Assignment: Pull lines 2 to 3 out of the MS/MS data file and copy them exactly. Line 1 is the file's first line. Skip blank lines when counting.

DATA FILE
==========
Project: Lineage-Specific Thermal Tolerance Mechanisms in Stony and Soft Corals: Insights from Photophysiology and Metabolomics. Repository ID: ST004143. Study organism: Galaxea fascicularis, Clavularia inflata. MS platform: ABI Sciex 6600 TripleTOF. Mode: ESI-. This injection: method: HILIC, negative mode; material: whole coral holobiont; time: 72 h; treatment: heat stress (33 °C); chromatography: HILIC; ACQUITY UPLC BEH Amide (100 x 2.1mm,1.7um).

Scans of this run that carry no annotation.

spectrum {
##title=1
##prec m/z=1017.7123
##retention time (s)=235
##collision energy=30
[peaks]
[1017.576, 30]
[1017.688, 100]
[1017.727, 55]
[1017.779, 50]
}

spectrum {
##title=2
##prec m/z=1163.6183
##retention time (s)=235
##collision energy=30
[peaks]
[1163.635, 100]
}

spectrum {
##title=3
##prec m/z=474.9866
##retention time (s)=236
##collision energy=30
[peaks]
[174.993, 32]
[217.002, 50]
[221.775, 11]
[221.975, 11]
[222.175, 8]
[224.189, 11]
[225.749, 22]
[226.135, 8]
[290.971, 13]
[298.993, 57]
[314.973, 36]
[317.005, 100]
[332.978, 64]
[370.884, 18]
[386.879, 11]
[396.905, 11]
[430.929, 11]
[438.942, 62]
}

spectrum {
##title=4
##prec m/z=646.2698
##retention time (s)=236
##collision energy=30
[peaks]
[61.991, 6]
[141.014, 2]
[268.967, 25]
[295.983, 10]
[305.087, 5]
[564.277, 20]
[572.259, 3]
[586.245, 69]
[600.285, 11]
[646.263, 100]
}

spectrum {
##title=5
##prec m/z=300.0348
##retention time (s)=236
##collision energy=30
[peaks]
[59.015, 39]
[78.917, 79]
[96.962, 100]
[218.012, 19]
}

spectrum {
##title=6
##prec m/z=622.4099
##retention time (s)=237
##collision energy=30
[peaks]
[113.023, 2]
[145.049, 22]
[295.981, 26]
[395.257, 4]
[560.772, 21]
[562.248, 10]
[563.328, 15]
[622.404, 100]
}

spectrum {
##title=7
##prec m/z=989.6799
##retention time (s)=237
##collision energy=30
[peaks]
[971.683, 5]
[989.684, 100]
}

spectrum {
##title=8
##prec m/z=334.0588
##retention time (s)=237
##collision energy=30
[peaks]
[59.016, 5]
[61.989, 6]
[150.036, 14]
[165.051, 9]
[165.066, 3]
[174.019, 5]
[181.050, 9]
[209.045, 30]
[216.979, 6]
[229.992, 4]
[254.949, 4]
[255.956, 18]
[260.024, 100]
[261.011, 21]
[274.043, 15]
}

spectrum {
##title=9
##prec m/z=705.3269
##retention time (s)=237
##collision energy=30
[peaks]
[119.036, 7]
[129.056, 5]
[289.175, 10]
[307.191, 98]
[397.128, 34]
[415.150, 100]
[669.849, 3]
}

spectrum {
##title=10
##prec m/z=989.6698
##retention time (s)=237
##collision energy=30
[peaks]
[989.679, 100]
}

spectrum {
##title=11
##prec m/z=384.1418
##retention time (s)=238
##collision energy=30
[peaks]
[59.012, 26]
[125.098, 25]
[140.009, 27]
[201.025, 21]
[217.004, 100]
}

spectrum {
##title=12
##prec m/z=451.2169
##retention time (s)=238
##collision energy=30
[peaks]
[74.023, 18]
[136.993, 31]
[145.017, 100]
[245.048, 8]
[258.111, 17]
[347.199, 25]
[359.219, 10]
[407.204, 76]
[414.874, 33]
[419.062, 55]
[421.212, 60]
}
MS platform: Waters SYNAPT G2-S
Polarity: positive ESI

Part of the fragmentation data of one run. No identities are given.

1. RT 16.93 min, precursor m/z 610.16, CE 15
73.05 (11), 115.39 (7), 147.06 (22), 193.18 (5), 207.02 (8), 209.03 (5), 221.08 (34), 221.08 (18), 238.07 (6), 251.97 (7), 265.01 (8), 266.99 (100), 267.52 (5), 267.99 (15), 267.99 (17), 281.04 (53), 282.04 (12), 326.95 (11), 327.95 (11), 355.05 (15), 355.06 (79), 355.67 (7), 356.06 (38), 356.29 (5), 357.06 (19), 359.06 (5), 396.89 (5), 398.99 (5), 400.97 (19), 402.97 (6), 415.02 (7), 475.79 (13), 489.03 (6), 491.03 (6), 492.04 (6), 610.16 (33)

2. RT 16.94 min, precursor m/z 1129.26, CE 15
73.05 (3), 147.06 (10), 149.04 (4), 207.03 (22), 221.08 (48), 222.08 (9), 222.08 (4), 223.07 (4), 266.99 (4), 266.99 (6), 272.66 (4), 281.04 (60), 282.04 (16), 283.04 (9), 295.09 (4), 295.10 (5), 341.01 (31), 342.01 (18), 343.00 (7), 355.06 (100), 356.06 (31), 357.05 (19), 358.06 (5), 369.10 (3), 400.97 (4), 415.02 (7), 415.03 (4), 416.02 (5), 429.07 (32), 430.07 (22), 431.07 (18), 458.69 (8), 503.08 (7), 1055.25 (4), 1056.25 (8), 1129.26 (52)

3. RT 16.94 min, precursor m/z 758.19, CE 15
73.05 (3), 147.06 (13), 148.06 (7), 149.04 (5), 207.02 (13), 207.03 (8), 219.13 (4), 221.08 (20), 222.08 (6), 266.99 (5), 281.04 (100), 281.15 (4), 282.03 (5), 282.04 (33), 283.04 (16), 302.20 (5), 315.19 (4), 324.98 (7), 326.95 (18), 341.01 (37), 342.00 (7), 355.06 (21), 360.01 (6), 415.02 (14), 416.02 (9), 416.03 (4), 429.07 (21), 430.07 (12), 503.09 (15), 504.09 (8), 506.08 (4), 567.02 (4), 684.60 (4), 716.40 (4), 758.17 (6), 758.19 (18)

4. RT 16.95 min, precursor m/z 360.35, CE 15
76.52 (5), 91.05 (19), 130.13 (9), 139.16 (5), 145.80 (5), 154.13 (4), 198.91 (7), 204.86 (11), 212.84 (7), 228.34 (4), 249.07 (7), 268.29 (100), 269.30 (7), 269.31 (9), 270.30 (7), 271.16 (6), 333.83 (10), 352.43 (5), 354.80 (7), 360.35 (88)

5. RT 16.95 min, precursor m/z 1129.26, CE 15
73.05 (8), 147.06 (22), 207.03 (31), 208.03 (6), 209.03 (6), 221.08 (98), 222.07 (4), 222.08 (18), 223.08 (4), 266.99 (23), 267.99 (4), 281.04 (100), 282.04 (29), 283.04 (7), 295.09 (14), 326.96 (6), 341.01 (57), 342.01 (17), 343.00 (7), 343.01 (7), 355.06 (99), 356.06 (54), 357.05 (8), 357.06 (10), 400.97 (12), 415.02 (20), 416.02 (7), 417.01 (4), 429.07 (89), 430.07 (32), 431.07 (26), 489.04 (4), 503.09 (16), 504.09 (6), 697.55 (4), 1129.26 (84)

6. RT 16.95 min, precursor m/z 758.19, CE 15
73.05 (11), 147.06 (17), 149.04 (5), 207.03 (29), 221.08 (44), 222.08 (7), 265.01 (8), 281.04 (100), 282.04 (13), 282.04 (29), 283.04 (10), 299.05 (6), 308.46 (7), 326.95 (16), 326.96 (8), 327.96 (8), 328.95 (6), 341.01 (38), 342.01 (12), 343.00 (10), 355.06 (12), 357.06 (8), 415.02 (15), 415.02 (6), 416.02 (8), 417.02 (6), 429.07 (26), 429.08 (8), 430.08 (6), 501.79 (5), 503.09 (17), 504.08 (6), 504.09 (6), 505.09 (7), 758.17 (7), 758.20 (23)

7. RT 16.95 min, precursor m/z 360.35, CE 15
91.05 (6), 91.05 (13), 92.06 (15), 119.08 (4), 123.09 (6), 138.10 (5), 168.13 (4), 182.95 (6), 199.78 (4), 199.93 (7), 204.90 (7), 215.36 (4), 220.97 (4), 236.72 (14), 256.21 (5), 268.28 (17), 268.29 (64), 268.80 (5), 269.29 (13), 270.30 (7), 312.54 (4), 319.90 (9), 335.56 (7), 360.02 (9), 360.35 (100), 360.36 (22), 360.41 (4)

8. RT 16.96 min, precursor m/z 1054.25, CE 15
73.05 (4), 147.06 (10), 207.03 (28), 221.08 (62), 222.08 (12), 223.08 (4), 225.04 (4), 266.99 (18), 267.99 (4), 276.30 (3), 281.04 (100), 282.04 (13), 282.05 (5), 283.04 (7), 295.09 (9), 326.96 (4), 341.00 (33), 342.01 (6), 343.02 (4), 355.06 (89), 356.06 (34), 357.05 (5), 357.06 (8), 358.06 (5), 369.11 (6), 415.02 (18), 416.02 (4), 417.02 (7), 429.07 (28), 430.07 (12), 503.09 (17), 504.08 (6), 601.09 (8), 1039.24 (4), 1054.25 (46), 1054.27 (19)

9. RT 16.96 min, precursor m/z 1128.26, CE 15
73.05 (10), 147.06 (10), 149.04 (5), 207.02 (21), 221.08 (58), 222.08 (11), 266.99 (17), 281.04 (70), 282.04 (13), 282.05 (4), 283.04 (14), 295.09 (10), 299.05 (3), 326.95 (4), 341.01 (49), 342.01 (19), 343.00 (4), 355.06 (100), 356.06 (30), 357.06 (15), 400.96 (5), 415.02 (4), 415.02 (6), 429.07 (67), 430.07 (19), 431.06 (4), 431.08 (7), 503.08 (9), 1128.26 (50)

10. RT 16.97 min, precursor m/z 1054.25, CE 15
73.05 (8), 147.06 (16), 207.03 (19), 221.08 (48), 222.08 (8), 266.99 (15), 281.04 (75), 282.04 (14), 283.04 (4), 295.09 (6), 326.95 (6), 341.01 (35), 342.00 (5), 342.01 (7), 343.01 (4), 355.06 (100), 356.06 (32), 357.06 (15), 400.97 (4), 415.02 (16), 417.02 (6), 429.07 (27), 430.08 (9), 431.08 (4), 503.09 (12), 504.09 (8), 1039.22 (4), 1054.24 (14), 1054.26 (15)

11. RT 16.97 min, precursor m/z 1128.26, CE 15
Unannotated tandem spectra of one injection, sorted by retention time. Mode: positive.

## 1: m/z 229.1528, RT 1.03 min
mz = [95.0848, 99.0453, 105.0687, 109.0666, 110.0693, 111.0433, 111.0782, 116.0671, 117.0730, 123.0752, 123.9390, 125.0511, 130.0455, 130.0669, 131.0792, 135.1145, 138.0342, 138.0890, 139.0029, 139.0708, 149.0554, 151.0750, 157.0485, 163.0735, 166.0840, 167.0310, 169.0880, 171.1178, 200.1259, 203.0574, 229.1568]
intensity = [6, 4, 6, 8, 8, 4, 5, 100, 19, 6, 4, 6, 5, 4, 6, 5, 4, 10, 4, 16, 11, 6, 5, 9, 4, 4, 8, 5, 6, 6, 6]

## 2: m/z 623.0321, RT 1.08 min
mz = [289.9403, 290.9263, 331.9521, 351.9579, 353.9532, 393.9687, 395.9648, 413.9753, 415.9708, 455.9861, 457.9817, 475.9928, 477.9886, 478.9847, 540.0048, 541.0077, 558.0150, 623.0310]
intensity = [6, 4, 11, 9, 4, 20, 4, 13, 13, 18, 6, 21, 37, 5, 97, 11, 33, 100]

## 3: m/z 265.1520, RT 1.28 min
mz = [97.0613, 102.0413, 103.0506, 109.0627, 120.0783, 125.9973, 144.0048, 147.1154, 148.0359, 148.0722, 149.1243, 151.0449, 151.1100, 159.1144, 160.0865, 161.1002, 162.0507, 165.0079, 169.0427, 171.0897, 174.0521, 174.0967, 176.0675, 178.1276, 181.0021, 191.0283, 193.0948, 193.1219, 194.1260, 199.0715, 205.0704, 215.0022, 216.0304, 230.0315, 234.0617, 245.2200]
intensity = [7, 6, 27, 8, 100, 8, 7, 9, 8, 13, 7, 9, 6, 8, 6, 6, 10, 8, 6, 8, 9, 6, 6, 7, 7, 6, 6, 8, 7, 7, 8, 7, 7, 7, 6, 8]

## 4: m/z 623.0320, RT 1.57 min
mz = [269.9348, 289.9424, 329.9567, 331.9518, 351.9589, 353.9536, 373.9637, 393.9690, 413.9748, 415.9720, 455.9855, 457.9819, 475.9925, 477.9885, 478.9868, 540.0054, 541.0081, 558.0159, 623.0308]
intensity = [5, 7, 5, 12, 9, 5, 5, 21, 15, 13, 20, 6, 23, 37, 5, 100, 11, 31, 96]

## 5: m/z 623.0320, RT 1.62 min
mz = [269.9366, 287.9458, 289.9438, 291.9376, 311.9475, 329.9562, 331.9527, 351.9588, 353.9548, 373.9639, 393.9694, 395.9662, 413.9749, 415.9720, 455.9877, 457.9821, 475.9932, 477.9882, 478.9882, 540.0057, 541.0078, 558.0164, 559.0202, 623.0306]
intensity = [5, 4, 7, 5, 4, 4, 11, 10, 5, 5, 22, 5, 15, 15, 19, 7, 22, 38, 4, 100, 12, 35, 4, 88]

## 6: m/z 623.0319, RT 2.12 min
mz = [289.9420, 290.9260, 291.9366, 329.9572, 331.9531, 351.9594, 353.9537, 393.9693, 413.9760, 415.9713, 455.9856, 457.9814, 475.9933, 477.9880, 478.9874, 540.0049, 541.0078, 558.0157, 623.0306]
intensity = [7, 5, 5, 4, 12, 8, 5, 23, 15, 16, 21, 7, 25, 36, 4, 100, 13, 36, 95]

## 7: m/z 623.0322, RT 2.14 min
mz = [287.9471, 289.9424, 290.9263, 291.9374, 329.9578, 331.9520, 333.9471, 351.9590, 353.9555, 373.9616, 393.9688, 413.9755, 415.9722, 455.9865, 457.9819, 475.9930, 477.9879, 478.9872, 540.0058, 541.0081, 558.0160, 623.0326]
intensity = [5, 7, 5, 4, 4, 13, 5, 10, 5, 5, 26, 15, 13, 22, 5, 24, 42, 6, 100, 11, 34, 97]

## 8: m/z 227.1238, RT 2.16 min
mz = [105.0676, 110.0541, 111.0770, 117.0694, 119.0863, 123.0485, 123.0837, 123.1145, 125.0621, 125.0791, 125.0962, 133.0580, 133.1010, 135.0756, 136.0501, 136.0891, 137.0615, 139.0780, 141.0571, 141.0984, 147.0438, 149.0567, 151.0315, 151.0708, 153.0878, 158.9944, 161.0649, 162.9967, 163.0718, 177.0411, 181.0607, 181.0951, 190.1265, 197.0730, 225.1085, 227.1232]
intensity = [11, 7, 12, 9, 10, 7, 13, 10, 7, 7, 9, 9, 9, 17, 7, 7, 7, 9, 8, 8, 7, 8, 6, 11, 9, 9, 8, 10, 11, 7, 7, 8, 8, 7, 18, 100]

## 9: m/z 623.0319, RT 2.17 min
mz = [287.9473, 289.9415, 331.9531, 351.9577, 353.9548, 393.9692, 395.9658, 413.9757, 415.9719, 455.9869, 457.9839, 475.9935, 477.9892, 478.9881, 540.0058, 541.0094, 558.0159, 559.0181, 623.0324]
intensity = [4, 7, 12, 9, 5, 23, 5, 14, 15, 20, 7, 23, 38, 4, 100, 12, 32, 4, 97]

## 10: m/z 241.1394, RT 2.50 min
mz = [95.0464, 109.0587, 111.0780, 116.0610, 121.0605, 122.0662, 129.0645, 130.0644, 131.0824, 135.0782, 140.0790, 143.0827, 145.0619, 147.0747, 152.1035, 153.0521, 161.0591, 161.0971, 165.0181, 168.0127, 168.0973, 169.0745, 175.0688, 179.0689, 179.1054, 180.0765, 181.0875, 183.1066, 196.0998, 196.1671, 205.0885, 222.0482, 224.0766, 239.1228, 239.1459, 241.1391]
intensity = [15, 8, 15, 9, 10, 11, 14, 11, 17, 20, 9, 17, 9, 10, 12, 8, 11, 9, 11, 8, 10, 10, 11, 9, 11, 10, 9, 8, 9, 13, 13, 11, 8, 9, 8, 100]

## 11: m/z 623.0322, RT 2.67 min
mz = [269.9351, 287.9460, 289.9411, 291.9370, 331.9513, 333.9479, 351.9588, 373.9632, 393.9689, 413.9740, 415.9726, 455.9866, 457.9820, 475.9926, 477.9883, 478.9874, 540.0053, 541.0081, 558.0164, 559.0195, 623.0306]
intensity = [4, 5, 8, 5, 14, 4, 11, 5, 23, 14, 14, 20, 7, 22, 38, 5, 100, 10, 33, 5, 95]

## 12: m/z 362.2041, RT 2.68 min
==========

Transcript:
Scans of this run that carry no annotation.

spectrum {